By Florence Mafomemeh
It doesn’t matter who wins. The fact is that Super Bowl LVII will make history with two black starting quarterbacks. Jalen Hurts of the Philadelphia Eagles and Patrick Mahomes of the Kansas City Chiefs will play in the first ever Super Bowl in 57 years with both teams starting a Black quarterback.
Black quarterbacks have come to be a common sight in NFL games, thriving in a position once reserved exclusively for white men. Yet the sport’s biggest stage had never featured two – until now.
The two players, Mahomes and Hurts, have had outstanding seasons. Both are finalists for the Associated Press Most Valuable Player award, and Mahomes is expected to win.
Speaking to the media this week, both QBs acknowledged the long history of Black quarterbacks who fought to pave the way for their opportunity this weekend. “I think about all the rich history in this game, and to be part of such an historic event, historic moment, it’s special,” Hurts said on Monday.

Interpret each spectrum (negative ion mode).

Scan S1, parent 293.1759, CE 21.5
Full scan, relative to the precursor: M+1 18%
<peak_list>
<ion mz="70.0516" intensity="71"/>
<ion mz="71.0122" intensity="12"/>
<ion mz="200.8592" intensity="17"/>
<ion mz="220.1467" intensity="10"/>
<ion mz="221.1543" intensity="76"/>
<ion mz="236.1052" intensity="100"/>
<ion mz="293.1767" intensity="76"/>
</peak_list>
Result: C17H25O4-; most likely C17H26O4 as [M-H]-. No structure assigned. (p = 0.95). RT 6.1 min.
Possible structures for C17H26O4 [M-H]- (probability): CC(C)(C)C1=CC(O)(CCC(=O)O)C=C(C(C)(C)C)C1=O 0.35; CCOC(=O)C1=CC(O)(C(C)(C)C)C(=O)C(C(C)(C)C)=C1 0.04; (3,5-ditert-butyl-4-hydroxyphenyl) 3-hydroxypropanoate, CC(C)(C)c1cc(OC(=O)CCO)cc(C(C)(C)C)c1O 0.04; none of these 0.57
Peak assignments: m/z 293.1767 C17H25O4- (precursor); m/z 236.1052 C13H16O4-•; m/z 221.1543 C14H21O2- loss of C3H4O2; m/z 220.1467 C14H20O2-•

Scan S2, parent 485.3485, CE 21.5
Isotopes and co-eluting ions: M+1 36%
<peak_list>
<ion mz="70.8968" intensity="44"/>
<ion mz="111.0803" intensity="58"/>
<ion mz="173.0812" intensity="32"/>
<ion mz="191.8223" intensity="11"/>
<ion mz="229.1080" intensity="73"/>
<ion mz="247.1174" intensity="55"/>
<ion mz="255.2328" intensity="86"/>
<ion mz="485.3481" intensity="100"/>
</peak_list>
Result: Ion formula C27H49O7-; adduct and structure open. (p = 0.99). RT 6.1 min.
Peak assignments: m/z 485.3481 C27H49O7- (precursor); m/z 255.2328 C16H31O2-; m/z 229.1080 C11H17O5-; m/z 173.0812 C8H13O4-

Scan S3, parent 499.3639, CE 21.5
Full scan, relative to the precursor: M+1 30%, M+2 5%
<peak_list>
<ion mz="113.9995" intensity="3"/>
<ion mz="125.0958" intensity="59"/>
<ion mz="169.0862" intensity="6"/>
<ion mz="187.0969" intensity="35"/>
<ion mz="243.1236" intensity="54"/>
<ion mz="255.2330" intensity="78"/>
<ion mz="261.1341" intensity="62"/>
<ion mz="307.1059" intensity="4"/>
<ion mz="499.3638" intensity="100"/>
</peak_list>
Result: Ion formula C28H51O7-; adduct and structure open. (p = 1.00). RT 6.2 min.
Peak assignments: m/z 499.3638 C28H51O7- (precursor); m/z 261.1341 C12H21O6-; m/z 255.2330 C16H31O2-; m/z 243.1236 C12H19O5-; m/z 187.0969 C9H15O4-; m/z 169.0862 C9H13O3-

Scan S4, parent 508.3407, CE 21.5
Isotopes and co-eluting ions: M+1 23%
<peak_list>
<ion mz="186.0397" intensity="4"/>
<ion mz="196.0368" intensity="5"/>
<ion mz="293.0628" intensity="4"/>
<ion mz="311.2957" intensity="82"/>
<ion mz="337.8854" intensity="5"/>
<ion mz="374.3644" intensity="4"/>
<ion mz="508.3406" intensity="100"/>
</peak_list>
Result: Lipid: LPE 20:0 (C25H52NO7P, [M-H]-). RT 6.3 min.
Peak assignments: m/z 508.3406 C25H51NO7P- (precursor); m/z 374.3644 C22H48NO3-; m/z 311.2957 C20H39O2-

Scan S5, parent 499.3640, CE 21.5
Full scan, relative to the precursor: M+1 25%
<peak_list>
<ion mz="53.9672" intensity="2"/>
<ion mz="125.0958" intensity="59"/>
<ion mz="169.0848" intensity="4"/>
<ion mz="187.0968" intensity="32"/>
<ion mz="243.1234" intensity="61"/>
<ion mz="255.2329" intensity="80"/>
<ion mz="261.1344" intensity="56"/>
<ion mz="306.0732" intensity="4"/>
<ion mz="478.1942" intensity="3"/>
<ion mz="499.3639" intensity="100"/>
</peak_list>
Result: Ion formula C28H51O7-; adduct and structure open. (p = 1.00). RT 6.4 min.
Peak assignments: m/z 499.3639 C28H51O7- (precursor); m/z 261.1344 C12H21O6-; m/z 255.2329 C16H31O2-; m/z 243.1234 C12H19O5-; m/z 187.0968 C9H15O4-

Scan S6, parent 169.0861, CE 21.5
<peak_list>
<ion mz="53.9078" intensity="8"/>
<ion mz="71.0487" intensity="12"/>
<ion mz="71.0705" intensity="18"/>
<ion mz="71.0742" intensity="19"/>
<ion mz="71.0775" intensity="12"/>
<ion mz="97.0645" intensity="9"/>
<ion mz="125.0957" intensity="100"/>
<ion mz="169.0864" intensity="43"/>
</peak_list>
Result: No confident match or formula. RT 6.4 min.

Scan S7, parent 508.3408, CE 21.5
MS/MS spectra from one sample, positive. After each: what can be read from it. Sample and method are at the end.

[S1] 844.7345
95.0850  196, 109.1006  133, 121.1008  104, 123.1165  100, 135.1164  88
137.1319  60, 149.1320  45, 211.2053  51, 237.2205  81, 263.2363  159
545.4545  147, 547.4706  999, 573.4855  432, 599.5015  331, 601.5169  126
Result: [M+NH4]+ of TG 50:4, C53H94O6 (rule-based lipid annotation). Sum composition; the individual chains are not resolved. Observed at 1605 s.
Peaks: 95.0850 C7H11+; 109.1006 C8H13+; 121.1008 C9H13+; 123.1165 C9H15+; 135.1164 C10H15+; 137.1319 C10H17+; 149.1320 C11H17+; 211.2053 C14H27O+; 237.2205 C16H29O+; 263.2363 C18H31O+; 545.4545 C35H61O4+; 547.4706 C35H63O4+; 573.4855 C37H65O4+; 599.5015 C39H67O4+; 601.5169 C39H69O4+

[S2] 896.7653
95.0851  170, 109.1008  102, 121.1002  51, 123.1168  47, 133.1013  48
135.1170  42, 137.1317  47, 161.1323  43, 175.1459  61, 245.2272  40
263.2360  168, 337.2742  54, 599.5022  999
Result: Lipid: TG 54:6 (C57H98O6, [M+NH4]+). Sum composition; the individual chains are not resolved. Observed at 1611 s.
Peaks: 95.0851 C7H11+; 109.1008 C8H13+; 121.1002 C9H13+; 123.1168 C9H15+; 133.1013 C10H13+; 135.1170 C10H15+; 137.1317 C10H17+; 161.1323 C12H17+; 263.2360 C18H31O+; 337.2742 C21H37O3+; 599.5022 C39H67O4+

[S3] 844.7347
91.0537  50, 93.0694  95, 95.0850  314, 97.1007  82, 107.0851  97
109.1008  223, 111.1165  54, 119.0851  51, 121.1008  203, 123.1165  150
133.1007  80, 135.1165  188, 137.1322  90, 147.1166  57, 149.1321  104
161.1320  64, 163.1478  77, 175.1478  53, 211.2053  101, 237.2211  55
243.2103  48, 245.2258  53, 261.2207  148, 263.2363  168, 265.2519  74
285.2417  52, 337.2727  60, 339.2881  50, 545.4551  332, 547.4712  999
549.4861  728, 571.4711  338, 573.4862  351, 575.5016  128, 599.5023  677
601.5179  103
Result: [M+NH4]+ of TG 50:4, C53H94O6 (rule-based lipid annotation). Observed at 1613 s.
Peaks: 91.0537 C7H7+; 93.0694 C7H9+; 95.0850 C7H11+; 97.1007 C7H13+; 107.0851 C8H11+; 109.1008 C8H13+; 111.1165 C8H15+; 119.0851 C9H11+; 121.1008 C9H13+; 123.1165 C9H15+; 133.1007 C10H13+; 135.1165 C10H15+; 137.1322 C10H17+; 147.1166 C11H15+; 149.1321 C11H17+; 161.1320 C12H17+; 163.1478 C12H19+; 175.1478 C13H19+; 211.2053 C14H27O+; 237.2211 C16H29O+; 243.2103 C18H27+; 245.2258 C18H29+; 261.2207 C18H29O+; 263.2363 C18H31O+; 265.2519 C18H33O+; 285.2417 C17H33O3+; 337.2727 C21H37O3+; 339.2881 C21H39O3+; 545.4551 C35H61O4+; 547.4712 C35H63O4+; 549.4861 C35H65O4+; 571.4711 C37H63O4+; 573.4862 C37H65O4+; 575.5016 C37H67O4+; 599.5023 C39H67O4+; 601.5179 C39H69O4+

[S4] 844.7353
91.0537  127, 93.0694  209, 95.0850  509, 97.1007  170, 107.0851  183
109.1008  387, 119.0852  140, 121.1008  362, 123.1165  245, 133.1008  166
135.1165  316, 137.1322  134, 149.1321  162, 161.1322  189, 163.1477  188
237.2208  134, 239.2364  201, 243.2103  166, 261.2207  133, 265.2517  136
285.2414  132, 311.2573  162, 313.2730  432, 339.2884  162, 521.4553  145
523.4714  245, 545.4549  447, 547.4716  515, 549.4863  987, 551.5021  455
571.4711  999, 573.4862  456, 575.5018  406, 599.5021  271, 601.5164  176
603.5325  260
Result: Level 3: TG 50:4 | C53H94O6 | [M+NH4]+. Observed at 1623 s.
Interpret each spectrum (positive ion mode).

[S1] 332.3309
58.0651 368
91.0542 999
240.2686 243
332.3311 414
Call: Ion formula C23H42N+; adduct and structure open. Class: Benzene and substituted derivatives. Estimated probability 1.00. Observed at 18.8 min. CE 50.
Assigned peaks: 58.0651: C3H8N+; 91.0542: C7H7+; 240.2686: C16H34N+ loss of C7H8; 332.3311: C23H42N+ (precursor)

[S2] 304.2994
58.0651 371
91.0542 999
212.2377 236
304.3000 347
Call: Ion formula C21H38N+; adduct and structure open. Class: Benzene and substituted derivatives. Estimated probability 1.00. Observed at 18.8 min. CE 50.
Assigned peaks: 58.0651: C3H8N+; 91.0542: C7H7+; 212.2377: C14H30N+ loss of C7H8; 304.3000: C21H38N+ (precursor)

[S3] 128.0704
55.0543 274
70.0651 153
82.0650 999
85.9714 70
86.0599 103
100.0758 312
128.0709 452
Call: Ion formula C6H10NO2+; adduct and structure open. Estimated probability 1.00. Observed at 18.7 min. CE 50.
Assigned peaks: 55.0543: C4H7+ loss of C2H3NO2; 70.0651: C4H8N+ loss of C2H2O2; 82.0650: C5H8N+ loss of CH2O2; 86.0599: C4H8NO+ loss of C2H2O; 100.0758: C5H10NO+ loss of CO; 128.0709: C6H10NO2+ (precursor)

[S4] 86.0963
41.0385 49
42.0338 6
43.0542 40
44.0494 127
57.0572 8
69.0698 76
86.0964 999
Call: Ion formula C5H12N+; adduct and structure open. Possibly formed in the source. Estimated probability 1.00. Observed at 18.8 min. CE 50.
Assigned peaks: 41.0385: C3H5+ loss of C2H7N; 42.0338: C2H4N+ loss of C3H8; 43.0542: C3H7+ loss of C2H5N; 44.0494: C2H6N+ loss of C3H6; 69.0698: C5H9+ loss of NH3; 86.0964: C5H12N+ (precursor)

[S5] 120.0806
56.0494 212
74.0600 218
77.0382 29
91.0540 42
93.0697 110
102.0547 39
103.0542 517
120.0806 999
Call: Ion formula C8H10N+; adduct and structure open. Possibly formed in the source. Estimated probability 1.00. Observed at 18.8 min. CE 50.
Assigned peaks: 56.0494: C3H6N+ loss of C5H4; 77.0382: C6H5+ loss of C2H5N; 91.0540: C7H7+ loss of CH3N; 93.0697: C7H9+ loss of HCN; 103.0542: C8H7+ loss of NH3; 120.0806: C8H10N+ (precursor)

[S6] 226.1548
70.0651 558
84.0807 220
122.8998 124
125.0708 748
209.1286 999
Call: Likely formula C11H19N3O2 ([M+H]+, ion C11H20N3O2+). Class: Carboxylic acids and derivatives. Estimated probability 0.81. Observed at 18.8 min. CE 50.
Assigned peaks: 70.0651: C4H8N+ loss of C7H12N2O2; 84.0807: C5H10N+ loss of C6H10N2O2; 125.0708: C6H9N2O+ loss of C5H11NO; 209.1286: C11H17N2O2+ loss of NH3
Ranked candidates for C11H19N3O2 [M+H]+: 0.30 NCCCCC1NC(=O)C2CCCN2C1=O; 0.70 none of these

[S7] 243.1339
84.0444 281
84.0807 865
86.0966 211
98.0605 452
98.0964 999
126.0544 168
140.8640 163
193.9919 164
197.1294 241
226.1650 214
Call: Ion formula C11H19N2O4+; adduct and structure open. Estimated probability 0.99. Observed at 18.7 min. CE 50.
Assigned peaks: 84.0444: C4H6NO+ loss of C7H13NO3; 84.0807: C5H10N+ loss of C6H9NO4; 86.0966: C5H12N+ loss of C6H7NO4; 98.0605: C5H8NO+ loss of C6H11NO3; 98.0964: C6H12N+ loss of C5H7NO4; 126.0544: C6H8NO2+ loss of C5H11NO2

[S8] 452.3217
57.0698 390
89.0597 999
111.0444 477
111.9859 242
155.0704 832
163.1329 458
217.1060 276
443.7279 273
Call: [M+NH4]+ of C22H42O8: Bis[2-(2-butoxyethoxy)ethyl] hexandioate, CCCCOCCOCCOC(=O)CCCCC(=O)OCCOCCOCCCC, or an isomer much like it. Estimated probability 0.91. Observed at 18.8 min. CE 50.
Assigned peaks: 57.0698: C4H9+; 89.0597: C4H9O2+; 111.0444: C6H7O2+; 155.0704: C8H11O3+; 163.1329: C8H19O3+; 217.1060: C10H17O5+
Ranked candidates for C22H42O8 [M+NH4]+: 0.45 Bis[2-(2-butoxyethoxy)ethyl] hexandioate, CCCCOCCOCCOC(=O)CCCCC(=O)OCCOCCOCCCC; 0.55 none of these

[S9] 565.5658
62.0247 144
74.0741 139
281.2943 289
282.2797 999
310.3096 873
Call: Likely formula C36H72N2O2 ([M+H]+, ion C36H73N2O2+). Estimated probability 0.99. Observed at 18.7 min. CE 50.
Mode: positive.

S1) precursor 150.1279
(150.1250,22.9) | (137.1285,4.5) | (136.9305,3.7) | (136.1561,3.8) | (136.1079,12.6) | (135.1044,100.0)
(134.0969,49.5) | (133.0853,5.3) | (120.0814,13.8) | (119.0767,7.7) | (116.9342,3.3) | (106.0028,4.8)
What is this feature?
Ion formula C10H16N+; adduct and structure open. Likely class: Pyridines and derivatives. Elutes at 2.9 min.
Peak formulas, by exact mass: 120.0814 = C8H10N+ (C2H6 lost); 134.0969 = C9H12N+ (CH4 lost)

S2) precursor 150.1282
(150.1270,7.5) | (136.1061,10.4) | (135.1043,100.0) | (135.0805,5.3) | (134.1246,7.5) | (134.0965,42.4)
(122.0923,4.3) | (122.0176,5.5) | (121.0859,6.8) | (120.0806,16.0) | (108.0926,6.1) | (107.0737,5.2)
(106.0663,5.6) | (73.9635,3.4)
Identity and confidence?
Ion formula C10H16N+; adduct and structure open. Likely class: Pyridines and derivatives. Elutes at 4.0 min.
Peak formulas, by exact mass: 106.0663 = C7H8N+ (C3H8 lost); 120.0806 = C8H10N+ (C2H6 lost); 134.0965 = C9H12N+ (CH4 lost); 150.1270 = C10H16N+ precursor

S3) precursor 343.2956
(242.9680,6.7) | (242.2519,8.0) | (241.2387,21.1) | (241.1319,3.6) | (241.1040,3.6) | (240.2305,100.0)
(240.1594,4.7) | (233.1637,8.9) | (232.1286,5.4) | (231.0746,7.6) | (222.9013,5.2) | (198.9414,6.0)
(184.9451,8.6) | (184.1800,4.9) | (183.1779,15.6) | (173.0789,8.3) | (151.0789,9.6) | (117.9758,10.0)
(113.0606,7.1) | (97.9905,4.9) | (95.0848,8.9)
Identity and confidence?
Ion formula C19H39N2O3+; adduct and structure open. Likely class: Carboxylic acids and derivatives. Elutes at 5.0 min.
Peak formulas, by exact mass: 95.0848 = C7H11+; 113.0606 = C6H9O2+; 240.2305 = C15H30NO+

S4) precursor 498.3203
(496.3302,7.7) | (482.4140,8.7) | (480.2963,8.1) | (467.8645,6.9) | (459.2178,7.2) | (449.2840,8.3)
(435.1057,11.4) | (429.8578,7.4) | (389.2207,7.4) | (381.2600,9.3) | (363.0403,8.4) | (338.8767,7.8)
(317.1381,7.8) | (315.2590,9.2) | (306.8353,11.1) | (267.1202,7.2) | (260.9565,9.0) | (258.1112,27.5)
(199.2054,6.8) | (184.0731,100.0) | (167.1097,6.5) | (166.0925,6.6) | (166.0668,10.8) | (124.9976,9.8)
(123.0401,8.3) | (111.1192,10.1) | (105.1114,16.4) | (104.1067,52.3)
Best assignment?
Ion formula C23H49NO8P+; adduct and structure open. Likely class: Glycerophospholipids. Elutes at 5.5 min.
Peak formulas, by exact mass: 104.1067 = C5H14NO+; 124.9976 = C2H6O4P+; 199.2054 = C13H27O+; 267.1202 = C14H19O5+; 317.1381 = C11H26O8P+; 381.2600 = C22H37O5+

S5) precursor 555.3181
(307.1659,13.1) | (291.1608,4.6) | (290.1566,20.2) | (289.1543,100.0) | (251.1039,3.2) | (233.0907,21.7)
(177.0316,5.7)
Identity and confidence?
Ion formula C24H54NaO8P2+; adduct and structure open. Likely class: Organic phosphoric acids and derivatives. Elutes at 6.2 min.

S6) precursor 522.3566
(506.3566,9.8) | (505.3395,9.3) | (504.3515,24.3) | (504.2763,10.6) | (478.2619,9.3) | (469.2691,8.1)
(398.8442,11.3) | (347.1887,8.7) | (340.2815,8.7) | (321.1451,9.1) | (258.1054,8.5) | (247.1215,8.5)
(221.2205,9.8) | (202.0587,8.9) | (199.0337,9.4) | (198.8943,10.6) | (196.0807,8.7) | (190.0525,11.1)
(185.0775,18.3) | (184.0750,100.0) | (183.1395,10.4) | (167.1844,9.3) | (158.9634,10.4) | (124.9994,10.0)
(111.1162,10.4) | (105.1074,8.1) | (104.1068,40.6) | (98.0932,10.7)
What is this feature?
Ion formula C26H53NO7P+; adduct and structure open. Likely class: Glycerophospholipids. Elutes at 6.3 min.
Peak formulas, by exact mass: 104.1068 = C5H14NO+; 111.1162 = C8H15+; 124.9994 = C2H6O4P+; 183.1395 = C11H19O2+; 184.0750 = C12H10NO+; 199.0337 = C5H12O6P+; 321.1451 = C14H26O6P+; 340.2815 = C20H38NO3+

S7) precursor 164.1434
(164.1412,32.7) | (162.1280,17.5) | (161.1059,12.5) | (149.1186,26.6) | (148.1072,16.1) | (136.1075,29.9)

“It’s historic,” said Mahomes. “So many people laid the foundation before us, and to be playing with a guy like Jalen, who I know is doing it the right way, it’s going to be a special moment that I hope lives on forever.”
Yet even as Black players joined teams in growing numbers, team owners and managers continued to discriminate against them – especially in so-called “thinking positions” like center, middle linebacker and quarterback.
“They felt Black men were inherently inferior, that Black quarterbacks — in their minds – could not lead white players in the NFL, and they just weren’t smart enough,” said Jason Reid, a sportswriter for ESPN.
Speaking on NPR’s All Things Considered about this historic Super Bowl matchup of two Black quarterbacks, former QB Doug Williams said it was A long history of discrimination.
The late Marlin Briscoe became the first Black player in the Super Bowl era to start a game at quarterback with the Denver Broncos only after the team’s white quarterback was injured and the white backup played poorly, forcing the Broncos to give Briscoe a chance.
Then there’s Warren Moon, who became the first Black quarterback to enter the NFL Hall of Fame after being ignored by NFL teams in the draft and went on to excel in the Canadian Football League, where he won five straight championships before switching to the NFL where he was named to the Pro Bowl nine times.